May 28, 1959
Appeal, No. 91, March T., 1959, from order of Court of Common Pleas of Beaver County, Sept. T., 1956, No. 34, in re appeal of John Kubia, Jr. from the refusal of the Zoning Board of the Borough of Ambridge to grant a building permit. Order affirmed. Appeal by property owner from decision of zoning board of adjustment denying building permit. Adjudication filed affirming decision of board, and order entered, opinion by SOHN, J. Property owner appealed.
Earl J. Schermerhorn, with him Smith & Schermerhorn, for appellant.
Genevieve W. Settino, Borough Solicitor, for appellee.
Before Jones, C.j., Bell, Musmanno, Jones, Cohen, Bok and Mcbride, JJ.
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OPINION BY MR. JUSTICE COHEN
This appeal results from the refusal to grant applicant a building permit to erect a lumber yard and tin shop for heating installations in the Borough of Ambridge in an area zoned "commercial." The applicant entered into an agreement to purchase the land so that his equitable interest therein provided his status to ask for the permit. See Richman v. Zoning Board of Adjustment, 391 Pa. 254, 137 A.2d 280 (1958). The applicant was fully aware of the classification of the land at the time of the execution of the agreement, which was executed seven months after the enactment of the Ambridge Zoning Ordinance of 1955. By the terms of the ordinance, the use sought to be obtained was permissive in a zone denominated "industrial" but was not so in a "commercial" zone.
Applicant's argument is that the ordinance is arbitrary, capricious, unreasonable and not in accord with law in formulating the commercial and industrial classifications as they pertain to lumber yards and tin shops, especially when reference is made to the history and industrial nature of the borough.
The Ambridge Zoning Ordinance of 1955 provides for a variety of uses in Section 501 for a "commercial"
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area as follows: "A building may be erected, altered or used, and a lot or premises may be used for any of the following purposes, and for no other: ... 2. Sale and storage of goods at retail and wholesale including personal service shops. ... 7. Public garage, motor vehicle sales, service or repair shops, gasoline service stations and motor vehicle parking lots. ... 9. Hand laundry, machine laundry, dry cleaning or dyeing plant. 10. Carpenter, cabinet making, furniture or upholstery shop. ..."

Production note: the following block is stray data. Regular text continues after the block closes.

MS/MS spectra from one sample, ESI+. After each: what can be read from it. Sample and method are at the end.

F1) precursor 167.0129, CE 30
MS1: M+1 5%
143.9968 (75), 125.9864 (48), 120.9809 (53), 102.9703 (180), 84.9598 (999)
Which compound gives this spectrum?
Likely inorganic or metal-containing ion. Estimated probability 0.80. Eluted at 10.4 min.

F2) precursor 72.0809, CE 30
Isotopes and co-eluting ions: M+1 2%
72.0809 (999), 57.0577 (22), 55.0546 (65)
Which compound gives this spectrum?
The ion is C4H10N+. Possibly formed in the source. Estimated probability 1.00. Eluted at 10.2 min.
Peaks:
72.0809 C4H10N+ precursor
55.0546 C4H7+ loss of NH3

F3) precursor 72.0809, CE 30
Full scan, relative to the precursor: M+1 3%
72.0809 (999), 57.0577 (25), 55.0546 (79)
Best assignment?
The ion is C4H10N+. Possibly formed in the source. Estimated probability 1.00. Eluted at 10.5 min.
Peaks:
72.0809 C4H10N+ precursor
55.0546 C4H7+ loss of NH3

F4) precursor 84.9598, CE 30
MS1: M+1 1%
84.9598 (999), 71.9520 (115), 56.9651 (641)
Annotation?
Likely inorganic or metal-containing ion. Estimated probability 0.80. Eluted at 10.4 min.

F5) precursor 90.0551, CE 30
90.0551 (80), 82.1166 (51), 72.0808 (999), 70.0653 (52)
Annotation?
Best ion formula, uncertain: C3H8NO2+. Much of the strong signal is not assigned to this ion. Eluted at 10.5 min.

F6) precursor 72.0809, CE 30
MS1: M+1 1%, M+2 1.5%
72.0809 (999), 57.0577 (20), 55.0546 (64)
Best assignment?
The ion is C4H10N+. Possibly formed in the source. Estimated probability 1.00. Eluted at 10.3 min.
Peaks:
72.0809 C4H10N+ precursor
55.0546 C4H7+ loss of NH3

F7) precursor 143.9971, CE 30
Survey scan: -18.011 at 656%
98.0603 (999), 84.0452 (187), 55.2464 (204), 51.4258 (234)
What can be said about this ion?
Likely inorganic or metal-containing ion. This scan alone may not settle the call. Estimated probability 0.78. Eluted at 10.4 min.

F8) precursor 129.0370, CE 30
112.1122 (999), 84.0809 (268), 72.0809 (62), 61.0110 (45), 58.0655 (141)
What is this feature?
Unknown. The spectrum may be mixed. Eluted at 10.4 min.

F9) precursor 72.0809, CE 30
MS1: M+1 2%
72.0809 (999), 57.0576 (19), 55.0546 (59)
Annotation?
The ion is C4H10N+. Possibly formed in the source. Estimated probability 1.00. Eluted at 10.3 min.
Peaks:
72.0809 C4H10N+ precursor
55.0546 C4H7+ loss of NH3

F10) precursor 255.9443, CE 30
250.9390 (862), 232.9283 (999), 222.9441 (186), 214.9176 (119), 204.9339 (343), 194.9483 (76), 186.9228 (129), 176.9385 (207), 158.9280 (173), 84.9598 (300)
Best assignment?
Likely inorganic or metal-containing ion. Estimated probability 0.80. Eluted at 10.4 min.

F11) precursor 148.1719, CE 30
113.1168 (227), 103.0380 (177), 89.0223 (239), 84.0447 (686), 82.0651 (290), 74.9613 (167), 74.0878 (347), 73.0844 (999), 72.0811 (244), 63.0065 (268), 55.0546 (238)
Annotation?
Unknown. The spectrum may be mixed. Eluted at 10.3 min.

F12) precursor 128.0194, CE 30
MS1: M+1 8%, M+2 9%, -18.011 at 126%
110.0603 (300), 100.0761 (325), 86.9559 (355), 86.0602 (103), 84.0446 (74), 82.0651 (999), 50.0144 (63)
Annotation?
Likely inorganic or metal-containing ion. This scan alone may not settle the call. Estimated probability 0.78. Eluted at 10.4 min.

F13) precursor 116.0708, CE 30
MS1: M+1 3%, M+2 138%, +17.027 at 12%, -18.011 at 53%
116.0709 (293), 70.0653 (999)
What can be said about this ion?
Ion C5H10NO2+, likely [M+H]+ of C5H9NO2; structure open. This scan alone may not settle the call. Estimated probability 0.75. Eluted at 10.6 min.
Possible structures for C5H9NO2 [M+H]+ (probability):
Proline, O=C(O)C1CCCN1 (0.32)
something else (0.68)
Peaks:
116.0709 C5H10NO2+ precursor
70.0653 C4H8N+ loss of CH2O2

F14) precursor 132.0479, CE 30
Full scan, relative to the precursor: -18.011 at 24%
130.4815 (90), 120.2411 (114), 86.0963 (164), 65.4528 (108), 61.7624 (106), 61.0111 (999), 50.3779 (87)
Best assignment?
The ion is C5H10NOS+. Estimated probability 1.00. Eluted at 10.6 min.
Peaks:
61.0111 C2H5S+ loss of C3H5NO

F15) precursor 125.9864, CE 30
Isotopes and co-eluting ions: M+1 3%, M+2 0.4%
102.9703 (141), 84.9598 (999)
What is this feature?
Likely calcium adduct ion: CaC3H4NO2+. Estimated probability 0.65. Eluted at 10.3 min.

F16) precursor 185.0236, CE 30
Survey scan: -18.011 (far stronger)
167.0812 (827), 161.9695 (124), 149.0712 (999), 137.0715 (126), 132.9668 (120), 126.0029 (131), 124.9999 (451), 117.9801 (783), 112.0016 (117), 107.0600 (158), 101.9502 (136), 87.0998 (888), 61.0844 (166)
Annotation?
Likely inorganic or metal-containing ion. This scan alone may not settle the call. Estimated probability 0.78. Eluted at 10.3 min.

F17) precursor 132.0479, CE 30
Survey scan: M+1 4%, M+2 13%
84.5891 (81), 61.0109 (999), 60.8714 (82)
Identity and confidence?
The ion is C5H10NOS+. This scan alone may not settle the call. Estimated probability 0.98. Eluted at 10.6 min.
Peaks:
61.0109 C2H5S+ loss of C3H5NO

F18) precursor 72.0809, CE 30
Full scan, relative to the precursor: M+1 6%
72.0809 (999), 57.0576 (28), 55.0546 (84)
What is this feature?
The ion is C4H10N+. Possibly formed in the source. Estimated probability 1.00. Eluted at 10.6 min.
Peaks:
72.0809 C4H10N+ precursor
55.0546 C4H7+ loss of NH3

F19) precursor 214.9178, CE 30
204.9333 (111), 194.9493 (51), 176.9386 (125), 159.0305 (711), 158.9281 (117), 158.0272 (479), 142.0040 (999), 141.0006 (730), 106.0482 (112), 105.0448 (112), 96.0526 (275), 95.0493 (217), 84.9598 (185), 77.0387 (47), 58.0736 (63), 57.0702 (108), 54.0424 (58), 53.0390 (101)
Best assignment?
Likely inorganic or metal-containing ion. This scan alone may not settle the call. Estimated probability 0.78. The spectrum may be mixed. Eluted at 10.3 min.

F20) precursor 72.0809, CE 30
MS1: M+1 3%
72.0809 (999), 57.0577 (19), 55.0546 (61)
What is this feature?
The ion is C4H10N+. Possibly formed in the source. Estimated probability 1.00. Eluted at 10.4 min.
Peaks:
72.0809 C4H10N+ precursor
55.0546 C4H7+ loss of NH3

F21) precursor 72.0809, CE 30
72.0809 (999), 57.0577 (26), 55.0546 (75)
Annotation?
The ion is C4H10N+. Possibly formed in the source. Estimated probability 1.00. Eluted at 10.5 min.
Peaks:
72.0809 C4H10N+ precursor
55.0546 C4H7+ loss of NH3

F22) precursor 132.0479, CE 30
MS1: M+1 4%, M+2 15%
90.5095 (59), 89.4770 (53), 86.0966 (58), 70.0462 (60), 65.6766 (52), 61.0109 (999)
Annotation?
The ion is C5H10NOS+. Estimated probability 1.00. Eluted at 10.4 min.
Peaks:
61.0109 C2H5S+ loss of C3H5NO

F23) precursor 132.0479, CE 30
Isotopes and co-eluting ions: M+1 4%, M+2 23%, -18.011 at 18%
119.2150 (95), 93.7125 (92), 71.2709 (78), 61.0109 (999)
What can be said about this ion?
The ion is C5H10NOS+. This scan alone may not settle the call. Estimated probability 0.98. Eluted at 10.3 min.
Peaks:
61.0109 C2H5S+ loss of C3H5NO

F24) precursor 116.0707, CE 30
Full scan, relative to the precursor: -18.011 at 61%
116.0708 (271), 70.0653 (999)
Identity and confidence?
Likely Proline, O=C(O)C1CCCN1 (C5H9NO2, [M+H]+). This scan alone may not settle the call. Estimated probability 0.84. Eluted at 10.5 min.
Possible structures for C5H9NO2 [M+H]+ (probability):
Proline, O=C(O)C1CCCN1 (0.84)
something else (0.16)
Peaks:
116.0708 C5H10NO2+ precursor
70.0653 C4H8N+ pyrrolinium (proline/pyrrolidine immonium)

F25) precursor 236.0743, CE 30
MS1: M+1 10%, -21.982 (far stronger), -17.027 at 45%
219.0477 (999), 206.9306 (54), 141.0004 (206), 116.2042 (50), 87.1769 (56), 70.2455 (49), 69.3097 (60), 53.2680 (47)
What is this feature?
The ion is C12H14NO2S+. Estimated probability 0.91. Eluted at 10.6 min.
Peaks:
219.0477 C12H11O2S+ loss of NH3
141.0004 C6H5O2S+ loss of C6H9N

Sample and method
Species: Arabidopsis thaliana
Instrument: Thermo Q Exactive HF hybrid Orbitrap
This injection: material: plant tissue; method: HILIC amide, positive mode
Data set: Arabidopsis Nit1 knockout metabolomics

Section 601 relates to manufacturing and industrial districts and provides for the following uses: "... 5. Wholesale, retail and warehouse facilities including lumber yards, building material and supply yards or other similar products." (Emphasis supplied).
Zoning classifications are not to be considered in a vacuum but are important elements to the overall scheme of a particular zoned area. Zoning classifications are largely within the discretion of the appropriate legislative body and courts are loathe to interfere with their judgment except in those situations where the classification bears little or no relation to public health, safety, morals or general welfare. Gratton v. Conte, 364 Pa. 578, 73 A.2d 381 (1950).
A review of the zoning scheme adopted by the Borough of Ambridge discloses permitted uses in the "commercial" classification which pertain to uses allied with consumer services found on the periphery or in close proximity to residential districts. This is in contradistinction to those uses permitted in the "industrial" classification which pertain to services which are not ordinarily associated with direct consumer comfort. Moreover, the history of this particular zoned area discloses a "commercial" redevelopment in an area which previously was used for "industrial" purposes, as the terms "commercial" and "industrial" are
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defined in the ordinance. The properties that were used for industrial purposes were either abandoned or became nonconforming uses when the ordinance was promulgated. At that time, the appropriate legislative body, taking cognizance of the many economic and social adjustments, established zoning classifications which they thought would most appropriately conform with the conditions present in the borough. Certainly the legislative authority ought only to have recognized the changes as they existed at the time the ordinance was enacted. To have recognized previously existing conditions would have resulted in a zoning scheme not truly reflective of the borough's changes. We cannot now say that the legislative body indulged in the formulation of an arbitrary or unreasonable classification in view of the present nature of the borough nor can we re-zone or spot zone the parcel of land for industrial purposes, as appellants urge. That is a matter peculiarly within the province of legislative determination.
The action of the lower court in affirming the refusal of the building permit to applicant was proper for the "commercial" area in question and the order is, accordingly, affirmed.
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